The Liberation of Serbia, Albania and Montenegro was a military action in the Balkans during World War I, in which the Allied Army of the Orient liberated these three countries between 29 September and 13 November 1918 from occupation by the Central Powers.
After a series of remarkable successes against Austria-Hungary in 1914, Serbia was ultimately defeated during the autumn of 1915 by German, Bulgarian and Austro-Hungarian forces. The entire country was occupied, but remnants of the Serbian army succeeded in reaching the mediterranean harbors of Albania, from where they were evacuated by the Allied powers. Albania was also occupied by the Central Powers, as was Montenegro after a short campaign in January 1916. These events prompted France and Britain to transfer troops from the Gallipoli Campaign to Greek Macedonia. The Macedonian Front was thus established in an effort to support the Serbian army to reconquer Vardar Macedonia.
Despite several allied offensives, the Macedonian Front remained more or less fixed until September 1918. Then a great Allied offensive on 14–15 September 1918, succeeded in piercing the enemy lines at Dobro Pole. As Bulgaria hadn't the forces anymore for a defense in depth, the allies penetrated quickly into Vardar Macedonia. On 29 September, Skopje (Uskub) was taken, and on the same day Bulgaria capitulated.
This meant the total collapse in the Balkans for the Central Powers, as Bulgarian soldiers formed the overwhelming part of their forces there. The only units left, where the German 11th Army, which also contained an important number of Bulgarian soldiers who decided to side with the allies, and the Austrian-Hungarian XIX Corps in Albania. They had no option but to withdraw to the north, pursued by the allies. Especially the Serbians were highly motivated to liberate their country and take revenge for their crushing defeat in the winter of 1915.
The allied forces advanced in four directions.
In the center, the 1st Serbian Army under Petar Bojovic and parts of the French Armée d'Orient under Paul Prosper Henrys marched straight towards Belgrade. The Germans tried to block the advance at Niš, but to no avail. Vranje was liberated on 5 October, Niš on 11 October and Belgrade by the Serbian Army on 1 November 1918. Here, the Serbian Army halted their advance, because further north, Austrian-Hungarian authority had already evaporated and the State of Slovenes, Croats and Serbs had officially been proclaimed on 29 October 1918.
The 2nd Serbian Army under Stepa Stepanovic, together with French troops headed towards Kosovo. Pristina was liberated by the 11th French colonial division on 10 October, and Peć on 17 October. By 3 November, the border with Bosnia was reached.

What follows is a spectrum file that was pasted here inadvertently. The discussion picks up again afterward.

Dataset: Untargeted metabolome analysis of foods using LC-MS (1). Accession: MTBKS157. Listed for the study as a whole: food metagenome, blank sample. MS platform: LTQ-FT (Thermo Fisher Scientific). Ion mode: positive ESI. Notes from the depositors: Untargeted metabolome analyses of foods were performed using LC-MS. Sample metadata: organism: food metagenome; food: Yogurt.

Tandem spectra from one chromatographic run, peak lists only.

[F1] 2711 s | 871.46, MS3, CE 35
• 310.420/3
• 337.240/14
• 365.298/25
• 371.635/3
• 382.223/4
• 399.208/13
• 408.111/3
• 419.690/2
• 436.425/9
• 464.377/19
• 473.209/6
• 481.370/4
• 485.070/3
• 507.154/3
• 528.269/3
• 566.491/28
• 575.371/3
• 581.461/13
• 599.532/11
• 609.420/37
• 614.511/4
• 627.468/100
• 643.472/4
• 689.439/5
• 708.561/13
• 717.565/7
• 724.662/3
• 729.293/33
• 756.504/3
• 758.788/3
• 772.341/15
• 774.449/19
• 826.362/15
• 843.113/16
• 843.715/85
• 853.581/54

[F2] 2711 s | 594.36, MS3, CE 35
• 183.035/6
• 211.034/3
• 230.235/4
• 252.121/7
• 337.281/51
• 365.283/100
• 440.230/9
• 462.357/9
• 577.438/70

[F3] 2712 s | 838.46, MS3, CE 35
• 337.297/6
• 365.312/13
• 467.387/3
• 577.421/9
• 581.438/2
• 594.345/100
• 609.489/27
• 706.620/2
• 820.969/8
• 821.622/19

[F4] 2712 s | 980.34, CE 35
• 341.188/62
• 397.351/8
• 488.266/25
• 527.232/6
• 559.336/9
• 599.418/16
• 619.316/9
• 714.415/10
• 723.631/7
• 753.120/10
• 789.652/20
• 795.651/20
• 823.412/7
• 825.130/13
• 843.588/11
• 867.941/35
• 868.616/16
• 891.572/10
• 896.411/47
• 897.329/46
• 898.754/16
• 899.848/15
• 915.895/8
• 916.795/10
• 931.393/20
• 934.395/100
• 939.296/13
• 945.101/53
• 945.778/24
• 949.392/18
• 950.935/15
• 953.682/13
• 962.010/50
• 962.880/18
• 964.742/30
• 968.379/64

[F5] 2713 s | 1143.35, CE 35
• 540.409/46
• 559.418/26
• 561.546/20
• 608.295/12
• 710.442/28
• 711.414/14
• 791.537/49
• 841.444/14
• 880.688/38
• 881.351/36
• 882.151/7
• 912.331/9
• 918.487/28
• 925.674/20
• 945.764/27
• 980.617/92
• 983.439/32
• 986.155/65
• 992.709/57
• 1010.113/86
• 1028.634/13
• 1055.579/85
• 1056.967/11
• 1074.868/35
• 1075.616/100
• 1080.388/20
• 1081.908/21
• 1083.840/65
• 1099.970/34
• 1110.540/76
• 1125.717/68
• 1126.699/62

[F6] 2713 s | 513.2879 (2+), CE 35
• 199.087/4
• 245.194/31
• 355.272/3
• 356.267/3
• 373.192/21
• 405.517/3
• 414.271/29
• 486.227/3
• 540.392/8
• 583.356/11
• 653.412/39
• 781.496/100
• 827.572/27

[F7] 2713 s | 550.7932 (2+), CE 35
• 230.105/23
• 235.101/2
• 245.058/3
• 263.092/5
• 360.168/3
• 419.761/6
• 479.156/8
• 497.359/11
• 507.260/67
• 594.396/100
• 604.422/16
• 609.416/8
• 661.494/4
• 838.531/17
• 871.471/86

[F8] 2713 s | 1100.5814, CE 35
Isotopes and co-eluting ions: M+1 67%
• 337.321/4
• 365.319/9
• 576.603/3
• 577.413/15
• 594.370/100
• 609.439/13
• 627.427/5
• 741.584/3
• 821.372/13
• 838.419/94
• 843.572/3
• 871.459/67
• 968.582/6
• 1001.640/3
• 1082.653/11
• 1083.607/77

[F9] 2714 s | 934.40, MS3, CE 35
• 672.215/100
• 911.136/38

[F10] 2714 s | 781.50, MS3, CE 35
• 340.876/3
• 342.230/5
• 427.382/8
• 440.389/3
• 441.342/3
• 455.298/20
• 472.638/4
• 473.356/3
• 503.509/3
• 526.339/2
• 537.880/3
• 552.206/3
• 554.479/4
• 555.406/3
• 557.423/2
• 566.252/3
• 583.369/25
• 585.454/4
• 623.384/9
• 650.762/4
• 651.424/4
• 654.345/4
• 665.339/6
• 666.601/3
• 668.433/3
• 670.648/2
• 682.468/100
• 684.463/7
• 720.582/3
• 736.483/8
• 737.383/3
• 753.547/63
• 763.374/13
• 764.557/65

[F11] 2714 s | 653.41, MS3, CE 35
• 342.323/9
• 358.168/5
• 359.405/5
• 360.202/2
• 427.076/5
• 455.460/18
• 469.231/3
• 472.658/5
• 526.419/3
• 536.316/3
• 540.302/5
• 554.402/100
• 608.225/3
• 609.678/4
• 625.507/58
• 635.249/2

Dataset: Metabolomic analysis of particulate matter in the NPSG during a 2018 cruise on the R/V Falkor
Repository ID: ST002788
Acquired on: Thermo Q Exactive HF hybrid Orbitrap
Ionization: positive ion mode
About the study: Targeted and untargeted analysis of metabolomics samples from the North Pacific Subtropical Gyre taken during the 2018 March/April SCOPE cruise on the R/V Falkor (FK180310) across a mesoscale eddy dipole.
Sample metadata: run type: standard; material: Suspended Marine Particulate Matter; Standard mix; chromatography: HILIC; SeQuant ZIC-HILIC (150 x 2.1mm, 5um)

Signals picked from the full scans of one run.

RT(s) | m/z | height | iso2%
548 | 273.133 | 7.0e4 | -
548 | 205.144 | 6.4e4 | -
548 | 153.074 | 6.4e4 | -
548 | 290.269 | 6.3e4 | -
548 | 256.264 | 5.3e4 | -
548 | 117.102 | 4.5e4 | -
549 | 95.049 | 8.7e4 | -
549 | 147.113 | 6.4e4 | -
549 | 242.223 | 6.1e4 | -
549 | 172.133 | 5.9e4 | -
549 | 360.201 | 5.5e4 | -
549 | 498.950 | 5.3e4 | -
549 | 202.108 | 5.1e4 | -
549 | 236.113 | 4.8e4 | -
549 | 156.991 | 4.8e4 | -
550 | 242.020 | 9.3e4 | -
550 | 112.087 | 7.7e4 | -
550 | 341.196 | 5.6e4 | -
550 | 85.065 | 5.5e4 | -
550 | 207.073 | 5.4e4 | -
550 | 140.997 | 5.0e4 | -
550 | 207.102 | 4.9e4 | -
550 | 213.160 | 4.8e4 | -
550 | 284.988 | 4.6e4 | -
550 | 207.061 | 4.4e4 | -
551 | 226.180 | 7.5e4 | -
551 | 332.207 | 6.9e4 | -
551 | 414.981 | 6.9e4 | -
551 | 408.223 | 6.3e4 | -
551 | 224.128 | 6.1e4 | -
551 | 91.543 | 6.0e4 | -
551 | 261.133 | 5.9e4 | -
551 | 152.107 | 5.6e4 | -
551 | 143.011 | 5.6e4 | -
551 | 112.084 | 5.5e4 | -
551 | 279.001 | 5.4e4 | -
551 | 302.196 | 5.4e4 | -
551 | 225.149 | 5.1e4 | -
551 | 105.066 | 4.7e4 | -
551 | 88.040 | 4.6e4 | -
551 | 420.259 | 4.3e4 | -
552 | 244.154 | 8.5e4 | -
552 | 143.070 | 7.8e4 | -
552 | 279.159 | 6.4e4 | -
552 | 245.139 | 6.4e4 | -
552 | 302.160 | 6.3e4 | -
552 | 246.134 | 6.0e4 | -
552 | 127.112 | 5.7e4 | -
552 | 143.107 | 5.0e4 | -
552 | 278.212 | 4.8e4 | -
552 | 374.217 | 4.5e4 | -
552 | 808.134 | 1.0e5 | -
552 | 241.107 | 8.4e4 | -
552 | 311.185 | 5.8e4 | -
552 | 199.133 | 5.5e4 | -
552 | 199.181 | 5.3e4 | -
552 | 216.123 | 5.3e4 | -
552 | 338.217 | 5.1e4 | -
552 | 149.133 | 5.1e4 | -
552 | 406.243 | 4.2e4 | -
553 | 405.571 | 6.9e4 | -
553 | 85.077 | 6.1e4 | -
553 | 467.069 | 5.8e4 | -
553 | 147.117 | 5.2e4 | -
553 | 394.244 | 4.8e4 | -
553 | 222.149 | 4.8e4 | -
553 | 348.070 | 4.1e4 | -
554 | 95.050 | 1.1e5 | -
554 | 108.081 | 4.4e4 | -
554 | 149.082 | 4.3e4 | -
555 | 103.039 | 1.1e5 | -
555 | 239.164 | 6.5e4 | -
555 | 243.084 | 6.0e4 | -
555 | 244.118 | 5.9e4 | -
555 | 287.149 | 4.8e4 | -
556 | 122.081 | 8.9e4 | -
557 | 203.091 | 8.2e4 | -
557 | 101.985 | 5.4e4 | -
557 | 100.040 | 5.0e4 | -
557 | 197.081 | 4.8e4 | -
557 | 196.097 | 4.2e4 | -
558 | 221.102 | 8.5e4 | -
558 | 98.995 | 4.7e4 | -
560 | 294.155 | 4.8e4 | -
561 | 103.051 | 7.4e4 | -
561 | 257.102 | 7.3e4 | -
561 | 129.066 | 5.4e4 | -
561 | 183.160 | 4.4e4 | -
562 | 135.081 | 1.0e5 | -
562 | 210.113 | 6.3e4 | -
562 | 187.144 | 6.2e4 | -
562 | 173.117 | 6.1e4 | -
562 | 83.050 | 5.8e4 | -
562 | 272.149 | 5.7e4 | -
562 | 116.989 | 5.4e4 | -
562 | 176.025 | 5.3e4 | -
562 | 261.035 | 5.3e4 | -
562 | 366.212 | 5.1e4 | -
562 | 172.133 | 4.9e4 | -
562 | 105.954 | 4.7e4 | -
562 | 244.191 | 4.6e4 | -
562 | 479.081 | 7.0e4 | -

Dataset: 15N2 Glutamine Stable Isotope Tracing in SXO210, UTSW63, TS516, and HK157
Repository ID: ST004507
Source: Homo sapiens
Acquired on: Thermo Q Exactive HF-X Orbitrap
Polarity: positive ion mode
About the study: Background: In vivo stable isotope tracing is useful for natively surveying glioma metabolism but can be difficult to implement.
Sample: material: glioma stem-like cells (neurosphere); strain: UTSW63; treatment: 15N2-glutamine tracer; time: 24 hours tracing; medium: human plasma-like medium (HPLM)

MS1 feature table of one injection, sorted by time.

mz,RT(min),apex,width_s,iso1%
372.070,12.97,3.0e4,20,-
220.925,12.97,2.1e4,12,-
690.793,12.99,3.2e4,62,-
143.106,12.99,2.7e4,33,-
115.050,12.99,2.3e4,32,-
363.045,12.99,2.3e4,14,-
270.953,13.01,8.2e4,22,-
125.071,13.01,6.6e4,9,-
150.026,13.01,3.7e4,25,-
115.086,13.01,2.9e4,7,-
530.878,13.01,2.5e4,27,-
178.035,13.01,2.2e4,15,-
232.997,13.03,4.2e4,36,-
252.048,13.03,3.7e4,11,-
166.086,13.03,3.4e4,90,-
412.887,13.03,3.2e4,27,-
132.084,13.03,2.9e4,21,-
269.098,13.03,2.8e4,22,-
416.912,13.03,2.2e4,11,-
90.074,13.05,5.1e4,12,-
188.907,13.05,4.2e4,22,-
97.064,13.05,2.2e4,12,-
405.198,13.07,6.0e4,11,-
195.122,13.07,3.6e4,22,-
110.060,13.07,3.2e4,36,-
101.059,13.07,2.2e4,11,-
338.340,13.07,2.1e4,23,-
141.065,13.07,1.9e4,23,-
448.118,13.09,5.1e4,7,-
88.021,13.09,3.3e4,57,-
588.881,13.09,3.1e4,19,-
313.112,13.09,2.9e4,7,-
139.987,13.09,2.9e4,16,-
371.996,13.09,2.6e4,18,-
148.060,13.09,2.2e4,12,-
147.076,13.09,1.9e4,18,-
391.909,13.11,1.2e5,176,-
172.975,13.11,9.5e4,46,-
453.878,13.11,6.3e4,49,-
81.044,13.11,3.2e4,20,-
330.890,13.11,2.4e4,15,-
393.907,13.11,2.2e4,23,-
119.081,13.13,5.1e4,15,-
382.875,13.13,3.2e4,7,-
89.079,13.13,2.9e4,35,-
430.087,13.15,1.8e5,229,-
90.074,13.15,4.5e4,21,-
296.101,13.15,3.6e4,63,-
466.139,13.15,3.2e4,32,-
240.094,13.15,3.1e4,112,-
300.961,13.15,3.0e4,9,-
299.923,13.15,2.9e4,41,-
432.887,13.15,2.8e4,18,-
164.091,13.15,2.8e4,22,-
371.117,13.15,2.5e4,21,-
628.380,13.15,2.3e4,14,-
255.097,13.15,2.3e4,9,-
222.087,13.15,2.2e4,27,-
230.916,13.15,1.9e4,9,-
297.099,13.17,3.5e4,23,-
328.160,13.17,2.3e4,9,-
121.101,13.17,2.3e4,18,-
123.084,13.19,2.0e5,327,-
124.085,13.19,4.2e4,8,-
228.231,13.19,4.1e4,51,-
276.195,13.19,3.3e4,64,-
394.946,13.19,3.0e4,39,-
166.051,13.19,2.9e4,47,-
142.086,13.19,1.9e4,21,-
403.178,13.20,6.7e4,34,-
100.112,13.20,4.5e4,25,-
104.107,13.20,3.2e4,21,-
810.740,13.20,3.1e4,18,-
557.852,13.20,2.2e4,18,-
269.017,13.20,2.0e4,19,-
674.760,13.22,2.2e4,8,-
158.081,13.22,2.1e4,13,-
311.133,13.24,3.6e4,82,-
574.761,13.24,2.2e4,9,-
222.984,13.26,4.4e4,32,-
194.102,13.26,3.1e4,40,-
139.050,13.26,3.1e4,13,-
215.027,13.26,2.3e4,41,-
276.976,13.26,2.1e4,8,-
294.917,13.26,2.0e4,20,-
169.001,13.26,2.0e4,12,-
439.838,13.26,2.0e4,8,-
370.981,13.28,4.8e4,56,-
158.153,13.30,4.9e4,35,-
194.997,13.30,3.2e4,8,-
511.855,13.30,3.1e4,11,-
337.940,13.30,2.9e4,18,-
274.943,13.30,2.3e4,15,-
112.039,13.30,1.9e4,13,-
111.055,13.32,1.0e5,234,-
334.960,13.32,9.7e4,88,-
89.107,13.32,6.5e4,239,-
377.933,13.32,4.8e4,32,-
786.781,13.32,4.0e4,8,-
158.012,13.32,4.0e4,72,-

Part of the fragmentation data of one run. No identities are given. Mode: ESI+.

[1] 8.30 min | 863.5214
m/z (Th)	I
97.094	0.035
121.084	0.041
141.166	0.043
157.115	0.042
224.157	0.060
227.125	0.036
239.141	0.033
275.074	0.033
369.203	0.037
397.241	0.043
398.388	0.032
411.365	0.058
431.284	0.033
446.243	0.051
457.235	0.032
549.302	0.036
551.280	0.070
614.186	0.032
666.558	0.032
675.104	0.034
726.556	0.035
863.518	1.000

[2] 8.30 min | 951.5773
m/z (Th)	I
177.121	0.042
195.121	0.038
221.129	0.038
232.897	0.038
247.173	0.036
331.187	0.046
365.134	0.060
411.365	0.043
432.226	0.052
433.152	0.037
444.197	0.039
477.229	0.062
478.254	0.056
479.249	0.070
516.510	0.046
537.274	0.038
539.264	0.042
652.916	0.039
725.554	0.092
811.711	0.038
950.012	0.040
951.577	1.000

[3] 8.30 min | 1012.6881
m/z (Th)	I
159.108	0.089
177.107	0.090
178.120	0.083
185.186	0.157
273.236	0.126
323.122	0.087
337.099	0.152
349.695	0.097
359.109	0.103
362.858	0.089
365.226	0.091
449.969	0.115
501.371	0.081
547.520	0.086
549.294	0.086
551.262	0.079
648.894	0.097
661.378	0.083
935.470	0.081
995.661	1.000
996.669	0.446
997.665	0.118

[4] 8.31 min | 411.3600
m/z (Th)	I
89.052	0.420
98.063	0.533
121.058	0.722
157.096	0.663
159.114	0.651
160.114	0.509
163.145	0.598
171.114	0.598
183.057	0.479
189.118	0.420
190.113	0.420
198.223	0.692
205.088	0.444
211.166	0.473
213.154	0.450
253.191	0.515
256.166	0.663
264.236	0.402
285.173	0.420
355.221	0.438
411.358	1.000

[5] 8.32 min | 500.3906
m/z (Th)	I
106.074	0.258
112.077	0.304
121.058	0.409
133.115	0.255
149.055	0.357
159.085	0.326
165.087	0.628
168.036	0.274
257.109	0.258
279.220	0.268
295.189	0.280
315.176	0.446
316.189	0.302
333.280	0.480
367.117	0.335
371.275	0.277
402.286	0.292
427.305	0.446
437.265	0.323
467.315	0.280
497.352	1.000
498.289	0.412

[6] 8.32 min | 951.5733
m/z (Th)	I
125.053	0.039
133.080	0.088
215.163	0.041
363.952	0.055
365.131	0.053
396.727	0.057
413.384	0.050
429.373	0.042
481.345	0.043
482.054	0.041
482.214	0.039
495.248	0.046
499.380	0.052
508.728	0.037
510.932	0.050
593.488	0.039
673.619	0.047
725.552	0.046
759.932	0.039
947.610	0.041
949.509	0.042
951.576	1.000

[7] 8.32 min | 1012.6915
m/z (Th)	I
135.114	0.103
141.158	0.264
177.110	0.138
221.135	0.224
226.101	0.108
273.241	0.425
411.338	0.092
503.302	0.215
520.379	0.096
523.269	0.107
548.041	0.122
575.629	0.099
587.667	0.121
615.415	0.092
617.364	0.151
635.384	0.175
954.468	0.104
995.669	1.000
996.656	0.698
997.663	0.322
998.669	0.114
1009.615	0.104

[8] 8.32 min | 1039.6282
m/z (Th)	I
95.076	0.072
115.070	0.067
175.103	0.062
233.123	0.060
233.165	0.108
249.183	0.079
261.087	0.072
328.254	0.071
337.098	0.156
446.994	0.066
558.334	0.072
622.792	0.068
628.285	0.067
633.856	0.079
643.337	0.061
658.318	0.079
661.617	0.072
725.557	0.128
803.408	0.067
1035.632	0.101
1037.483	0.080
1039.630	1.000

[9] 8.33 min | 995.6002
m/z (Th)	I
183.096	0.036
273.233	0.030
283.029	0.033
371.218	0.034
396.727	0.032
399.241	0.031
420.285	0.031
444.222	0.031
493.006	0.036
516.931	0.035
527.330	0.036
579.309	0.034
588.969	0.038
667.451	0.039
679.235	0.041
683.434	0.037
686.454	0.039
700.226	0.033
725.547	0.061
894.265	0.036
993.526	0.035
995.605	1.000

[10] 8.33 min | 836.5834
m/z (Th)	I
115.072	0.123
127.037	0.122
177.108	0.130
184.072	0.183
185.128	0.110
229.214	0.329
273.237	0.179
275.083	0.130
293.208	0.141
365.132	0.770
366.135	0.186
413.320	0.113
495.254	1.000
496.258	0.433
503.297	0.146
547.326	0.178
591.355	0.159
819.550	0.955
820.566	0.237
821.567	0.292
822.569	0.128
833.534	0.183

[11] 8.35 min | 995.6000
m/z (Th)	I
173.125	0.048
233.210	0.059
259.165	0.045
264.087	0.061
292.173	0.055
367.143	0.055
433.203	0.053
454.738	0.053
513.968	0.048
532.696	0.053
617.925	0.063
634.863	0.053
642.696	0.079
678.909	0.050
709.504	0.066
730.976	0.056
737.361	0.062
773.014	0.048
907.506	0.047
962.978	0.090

Colonel Dragutin Mulitinovic was appointed at the head of a Serbian force, named the Scutari troops (later Adriatic troops) to liberate Montenegro. But when he advanced into Montenegro, he found the country already freed by Montenegrin paramilitary forces. The Serbians under Mulitinovic arrived in Podgorica on October 31, and after a last skirmish, the Austrian-Hungarian occupation force also evacuated Cetinje and the rest of the country on November 4.
In Albania, the Austrian-Hungarian XIX Corps under Karl von Pflanzer-Baltin had no choice but to withdraw to the north, to avoid being surrounded by the advancing French and Serbians on their left flank. Furthermore, evacuation over sea had become impossible after the allied bombing of Durrës on 2 October. The Italian 16th Army corps (CSIO) supported by the French 57th division advanced from the south. They conquered Berat on 1 October, Durrës on 16 October, and finally Shkodër on 30 October. From the east the French 11th colonial division, 30th infantry division, Italian 35th infantry division and Greek 3rd and 4th infantry division crossed into Albania and took Elbasan on 8 October. The Austrian-Hungarian XIX Corps withdrew to Kotor where they laid down their arms after the Armistice on 3 November.
After the capitulation of Bulgaria, three French, one Greek and one British, the 26th Division, together called the Army of the Danube (AD) under command of Henri Mathias Berthelot, marched through Bulgaria towards the Romanian border. By the end of October, they had reached Ruse, Pleven and Veliko Tarnovo. This encouraged Romania to reenter the war on 10 November 1918. On that day allied troops also crossed the Danube at Svishtov and Nikopol.
When the Bulgarians laid down there arms on the Struma front, there were no more major Central forces left to prevent the allies from marching towards Istanbul. British, Greek and French troops advanced and reached Makri, Evros, at some 30 km from the Turkish border, on 28 October. The Ottoman Empire capitulated two days later.
With the collapse of Bulgaria, Turkey and Austria-Hungary, old and new rivalries between the allies re-emerged. Italy wanted full control over Albania and had for that reason opposed any participation of the Serbian Army in the liberation of Albania. Italy and Serbia also clashed in what became known as the Adriatic Question. In Montenegro a civil war broke out between supporters of independence supported by Italy (Greens) and supporters of a union with Serbia (Whites). Serbia and Romania disputed each other's influence in the Banat region, which even led France to interpose some of its troops between the Serbian and Romanian Armies until the border was fixed on 10 September 1919 in the Treaty of Saint-Germain-en-Laye.Creation of Yugoslavia
Adriatic Question (1918-1920)
Christmas Uprising in Montenegro (January 1919 – 1929)
Union of Transylvania with Romania (November 1918)
Hungarian–Romanian War (1918-1920)
Italian protectorate over Albania (1917-1920)
Vlora War (1920)